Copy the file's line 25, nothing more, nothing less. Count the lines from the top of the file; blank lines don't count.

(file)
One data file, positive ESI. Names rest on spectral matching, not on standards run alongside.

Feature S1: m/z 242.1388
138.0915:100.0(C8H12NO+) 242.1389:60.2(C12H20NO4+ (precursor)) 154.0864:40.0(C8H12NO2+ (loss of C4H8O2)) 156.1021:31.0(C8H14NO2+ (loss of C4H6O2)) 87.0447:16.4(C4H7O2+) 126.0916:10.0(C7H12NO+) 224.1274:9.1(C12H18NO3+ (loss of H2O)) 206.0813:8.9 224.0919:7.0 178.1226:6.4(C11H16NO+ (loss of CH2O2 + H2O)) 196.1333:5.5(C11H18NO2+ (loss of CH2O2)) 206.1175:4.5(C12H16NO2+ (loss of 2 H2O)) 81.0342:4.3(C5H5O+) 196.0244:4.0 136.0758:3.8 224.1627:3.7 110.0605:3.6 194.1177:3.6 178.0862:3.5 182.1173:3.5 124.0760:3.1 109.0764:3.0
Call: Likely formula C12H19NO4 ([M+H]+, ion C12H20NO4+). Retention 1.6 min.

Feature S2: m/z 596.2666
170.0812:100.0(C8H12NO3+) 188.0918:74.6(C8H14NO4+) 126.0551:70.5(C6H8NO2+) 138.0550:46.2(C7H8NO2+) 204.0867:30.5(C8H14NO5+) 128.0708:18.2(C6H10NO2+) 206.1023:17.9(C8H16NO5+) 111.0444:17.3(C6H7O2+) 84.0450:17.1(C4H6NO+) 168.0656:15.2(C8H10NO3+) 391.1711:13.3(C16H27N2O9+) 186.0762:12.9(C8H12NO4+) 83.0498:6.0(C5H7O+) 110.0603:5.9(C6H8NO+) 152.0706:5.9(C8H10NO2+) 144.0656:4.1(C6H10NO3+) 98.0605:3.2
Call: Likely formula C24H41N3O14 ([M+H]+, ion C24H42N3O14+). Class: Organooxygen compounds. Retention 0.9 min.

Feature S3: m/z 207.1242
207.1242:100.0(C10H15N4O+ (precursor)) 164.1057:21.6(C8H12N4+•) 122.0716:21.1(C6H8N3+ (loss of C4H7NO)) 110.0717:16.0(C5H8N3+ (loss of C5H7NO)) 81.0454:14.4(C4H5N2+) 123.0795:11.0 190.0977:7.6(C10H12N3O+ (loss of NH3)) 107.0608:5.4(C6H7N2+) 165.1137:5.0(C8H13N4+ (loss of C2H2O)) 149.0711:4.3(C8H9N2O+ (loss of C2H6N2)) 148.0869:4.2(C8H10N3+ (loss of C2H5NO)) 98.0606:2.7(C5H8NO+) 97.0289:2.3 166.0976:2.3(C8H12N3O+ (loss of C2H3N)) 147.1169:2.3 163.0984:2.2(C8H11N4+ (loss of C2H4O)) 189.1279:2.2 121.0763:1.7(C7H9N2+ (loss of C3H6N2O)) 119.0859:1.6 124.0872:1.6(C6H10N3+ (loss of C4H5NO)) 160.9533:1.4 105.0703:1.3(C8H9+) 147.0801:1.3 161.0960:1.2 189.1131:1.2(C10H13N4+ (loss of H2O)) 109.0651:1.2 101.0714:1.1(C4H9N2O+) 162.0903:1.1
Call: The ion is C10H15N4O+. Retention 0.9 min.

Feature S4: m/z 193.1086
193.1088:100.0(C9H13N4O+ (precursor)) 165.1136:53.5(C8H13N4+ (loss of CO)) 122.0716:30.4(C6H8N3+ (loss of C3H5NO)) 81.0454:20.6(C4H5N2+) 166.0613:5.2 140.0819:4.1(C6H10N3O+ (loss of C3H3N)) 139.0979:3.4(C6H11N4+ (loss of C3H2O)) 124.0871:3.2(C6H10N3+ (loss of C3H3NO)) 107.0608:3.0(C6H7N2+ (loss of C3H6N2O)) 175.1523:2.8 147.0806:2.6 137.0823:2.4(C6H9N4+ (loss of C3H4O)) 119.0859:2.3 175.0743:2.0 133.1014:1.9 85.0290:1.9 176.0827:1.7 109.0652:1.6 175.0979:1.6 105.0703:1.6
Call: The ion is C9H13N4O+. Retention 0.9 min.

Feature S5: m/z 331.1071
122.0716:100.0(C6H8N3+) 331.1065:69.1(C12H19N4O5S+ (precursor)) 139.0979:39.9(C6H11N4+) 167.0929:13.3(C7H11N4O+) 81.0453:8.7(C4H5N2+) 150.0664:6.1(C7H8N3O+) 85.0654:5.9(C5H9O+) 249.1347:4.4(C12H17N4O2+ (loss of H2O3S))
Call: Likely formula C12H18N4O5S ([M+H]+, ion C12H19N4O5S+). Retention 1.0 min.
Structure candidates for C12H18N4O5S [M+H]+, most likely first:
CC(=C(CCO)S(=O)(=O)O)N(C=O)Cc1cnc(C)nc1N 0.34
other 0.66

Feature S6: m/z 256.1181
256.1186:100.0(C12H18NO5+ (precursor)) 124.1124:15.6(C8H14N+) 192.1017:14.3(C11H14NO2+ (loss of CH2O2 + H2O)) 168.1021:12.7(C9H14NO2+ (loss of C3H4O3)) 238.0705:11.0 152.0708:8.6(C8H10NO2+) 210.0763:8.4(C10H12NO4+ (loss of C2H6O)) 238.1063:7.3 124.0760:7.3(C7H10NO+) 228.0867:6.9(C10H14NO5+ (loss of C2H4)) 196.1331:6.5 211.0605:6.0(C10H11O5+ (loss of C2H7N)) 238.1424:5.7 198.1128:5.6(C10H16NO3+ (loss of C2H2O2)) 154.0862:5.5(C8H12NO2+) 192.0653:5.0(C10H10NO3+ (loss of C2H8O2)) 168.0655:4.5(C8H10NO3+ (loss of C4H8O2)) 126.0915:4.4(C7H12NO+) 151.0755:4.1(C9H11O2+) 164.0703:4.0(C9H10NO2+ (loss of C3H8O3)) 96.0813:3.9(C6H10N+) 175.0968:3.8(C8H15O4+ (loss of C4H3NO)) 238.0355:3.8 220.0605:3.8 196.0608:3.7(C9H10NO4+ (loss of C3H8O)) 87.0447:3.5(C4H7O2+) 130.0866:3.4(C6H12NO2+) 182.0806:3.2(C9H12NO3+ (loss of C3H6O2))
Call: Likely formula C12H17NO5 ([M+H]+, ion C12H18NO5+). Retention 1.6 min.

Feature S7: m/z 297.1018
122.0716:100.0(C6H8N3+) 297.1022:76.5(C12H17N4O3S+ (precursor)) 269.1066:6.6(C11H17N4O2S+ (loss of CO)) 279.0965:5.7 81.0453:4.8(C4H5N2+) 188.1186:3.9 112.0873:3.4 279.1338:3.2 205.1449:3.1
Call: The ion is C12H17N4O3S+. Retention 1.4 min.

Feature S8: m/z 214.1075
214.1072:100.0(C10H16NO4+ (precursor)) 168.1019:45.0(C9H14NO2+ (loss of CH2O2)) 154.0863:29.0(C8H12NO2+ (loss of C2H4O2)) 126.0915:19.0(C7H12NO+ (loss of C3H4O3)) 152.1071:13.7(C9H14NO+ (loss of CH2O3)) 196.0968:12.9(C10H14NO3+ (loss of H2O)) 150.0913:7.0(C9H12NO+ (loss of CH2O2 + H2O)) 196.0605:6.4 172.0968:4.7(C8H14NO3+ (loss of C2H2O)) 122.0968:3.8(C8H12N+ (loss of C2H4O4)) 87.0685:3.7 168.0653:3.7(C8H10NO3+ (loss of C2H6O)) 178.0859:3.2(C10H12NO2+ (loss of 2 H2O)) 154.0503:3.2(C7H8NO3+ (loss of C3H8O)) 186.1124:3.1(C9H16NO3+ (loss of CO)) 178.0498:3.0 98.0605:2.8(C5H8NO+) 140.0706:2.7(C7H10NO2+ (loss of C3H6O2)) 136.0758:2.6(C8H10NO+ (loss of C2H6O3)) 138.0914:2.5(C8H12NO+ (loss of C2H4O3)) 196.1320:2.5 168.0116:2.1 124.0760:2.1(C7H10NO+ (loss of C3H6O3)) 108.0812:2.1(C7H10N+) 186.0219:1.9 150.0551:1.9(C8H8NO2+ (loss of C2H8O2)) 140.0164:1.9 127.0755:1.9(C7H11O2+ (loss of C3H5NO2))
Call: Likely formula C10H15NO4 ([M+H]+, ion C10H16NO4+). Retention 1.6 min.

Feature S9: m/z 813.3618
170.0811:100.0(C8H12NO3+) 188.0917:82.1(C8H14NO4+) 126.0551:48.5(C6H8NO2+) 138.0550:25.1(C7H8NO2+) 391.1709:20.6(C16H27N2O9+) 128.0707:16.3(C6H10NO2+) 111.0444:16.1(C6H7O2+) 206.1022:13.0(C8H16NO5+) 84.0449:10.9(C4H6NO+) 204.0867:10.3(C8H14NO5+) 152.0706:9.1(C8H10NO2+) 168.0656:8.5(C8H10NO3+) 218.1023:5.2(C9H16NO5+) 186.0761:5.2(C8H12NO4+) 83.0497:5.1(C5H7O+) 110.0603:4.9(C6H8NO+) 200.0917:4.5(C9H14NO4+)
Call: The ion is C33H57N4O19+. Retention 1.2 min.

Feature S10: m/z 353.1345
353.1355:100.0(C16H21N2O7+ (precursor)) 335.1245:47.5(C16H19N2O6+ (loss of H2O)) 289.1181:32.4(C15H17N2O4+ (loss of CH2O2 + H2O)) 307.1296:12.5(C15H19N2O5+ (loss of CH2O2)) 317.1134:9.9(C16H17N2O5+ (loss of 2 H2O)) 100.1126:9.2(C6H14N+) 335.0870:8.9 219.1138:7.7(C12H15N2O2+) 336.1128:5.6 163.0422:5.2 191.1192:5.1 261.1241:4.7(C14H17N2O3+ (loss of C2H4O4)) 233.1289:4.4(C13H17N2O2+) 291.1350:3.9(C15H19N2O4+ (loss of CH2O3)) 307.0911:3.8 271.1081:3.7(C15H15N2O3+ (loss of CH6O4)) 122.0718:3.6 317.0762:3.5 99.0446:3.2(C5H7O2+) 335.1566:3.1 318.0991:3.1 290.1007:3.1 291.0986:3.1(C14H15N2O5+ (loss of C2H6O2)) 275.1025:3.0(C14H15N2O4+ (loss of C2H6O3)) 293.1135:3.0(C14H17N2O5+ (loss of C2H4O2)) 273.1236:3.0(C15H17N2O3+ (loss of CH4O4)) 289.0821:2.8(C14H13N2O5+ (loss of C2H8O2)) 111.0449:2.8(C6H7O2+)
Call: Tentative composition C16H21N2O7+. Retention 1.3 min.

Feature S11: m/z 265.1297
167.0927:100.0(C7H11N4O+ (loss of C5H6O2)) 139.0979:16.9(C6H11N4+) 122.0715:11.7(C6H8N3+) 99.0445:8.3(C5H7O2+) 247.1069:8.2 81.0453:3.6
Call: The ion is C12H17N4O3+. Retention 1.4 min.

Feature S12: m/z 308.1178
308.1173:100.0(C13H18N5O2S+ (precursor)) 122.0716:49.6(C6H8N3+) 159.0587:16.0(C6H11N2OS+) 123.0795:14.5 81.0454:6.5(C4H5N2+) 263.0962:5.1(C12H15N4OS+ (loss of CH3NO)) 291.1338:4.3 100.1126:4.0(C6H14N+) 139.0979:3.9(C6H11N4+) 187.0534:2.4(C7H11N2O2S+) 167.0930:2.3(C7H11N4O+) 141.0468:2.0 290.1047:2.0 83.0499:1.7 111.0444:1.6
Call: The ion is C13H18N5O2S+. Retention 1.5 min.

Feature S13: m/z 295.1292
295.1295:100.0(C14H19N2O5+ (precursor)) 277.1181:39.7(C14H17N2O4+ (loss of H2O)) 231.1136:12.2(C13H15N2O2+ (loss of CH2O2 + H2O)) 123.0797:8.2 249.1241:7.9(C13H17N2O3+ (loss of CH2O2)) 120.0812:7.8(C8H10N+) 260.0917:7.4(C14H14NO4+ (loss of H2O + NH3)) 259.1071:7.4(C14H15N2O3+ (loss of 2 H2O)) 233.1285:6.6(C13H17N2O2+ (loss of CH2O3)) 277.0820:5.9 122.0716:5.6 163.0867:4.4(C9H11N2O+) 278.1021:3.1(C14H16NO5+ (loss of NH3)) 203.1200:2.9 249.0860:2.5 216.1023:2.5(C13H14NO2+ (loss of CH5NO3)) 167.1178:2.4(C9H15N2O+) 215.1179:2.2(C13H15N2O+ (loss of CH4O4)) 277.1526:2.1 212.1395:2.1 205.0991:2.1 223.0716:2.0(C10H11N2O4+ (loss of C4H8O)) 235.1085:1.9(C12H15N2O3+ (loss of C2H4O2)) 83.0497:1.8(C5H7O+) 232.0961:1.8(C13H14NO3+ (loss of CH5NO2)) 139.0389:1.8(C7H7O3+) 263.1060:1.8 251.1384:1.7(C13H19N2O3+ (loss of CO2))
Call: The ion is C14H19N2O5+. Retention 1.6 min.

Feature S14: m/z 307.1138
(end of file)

Call: The ion is C12H17N4O3S+. Retention 1.4 min.